The Water Tower of Louisville, Kentucky is the oldest ornamental water tower in the world, having been built before the more famous Chicago Water Tower. Both the actual water tower and its pumping station are on the National Register of Historic Places.
Louisville had gained the nickname "graveyard of the west", due to the polluted local water giving Louisville residents cholera and typhoid at epidemic levels. This was because residents attained water through private wells. The decision was made by the Kentucky Legislature to form the Louisville Water Company in 1854.
It was purposely decided to make the water station ornate, to make dubious Louisvillains more accepting of a water company. Theodore Scowden, assisted by Charles Hermany, were the architects of the structures. They chose an area just outside of town, on a hill overlooking the Ohio River, which provided excellent elevation. The location also meant that coal boats could easily deliver the coal necessary to operate the station. The main column, done in Doric style, is 183 feet tall. The Corinthian-style zinc-casted pedestals, ten in all, originally had J. W. Fiske-designed statues depicting Greco-Roman deities, the different seasons, and an Indian hunting with his canine. Even the reservoir's gatehouse was supposed to invoke the memory of castles along the Rhine River.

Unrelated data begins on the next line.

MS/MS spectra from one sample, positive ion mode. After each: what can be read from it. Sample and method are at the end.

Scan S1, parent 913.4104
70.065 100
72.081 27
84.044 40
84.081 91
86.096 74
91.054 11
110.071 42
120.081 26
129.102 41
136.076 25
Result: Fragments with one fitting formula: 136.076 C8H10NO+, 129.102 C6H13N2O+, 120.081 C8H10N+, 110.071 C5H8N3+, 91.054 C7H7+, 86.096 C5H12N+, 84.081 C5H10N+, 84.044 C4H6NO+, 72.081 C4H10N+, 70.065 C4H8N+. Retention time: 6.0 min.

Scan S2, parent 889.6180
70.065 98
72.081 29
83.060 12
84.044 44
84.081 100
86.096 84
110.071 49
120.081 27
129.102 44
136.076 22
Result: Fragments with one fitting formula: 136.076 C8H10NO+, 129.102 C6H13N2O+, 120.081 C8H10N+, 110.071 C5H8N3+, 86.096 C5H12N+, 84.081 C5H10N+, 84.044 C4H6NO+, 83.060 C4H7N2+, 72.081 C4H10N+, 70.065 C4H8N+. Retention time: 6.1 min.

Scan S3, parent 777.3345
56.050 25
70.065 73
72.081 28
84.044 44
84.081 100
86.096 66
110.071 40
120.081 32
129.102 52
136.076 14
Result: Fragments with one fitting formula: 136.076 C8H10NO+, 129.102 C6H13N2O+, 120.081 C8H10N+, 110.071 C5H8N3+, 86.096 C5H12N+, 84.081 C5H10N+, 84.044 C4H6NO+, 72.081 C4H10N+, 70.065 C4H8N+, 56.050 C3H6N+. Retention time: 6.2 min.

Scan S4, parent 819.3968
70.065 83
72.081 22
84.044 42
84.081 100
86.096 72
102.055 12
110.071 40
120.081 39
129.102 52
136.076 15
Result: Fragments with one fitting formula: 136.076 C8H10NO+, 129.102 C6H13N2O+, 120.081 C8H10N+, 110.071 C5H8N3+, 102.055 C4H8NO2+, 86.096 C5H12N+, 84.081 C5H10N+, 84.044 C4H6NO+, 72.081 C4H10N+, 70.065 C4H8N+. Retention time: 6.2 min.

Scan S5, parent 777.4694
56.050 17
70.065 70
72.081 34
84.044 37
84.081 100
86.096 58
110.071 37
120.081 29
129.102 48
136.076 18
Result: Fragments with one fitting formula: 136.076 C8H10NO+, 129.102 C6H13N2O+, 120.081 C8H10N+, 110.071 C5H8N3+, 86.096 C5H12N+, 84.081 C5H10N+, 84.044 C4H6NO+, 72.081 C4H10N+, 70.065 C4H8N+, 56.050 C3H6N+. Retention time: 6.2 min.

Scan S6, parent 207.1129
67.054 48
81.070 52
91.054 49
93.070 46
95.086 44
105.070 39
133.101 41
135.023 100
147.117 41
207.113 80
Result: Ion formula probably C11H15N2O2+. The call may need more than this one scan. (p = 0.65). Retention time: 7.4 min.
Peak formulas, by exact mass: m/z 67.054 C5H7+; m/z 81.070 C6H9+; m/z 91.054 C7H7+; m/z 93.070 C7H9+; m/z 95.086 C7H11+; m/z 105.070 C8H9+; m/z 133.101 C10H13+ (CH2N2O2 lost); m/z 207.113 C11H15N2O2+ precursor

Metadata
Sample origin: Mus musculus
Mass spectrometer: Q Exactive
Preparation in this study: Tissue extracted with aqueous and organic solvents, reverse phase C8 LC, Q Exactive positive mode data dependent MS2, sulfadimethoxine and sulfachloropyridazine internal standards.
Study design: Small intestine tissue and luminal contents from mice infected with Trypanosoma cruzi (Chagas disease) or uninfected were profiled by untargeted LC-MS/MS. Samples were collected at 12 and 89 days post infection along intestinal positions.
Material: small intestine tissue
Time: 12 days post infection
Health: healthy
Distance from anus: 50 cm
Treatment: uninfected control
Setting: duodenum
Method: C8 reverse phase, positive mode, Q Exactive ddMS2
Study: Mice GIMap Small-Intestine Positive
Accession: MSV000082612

The water tower began operations in October 1860. The tower was not just pretty; it was effective. In 24 hours the station could produce 12 million US gallons (45,000 m³) of water. This water, in turn, flowed through 26 miles (42 km) of pipe.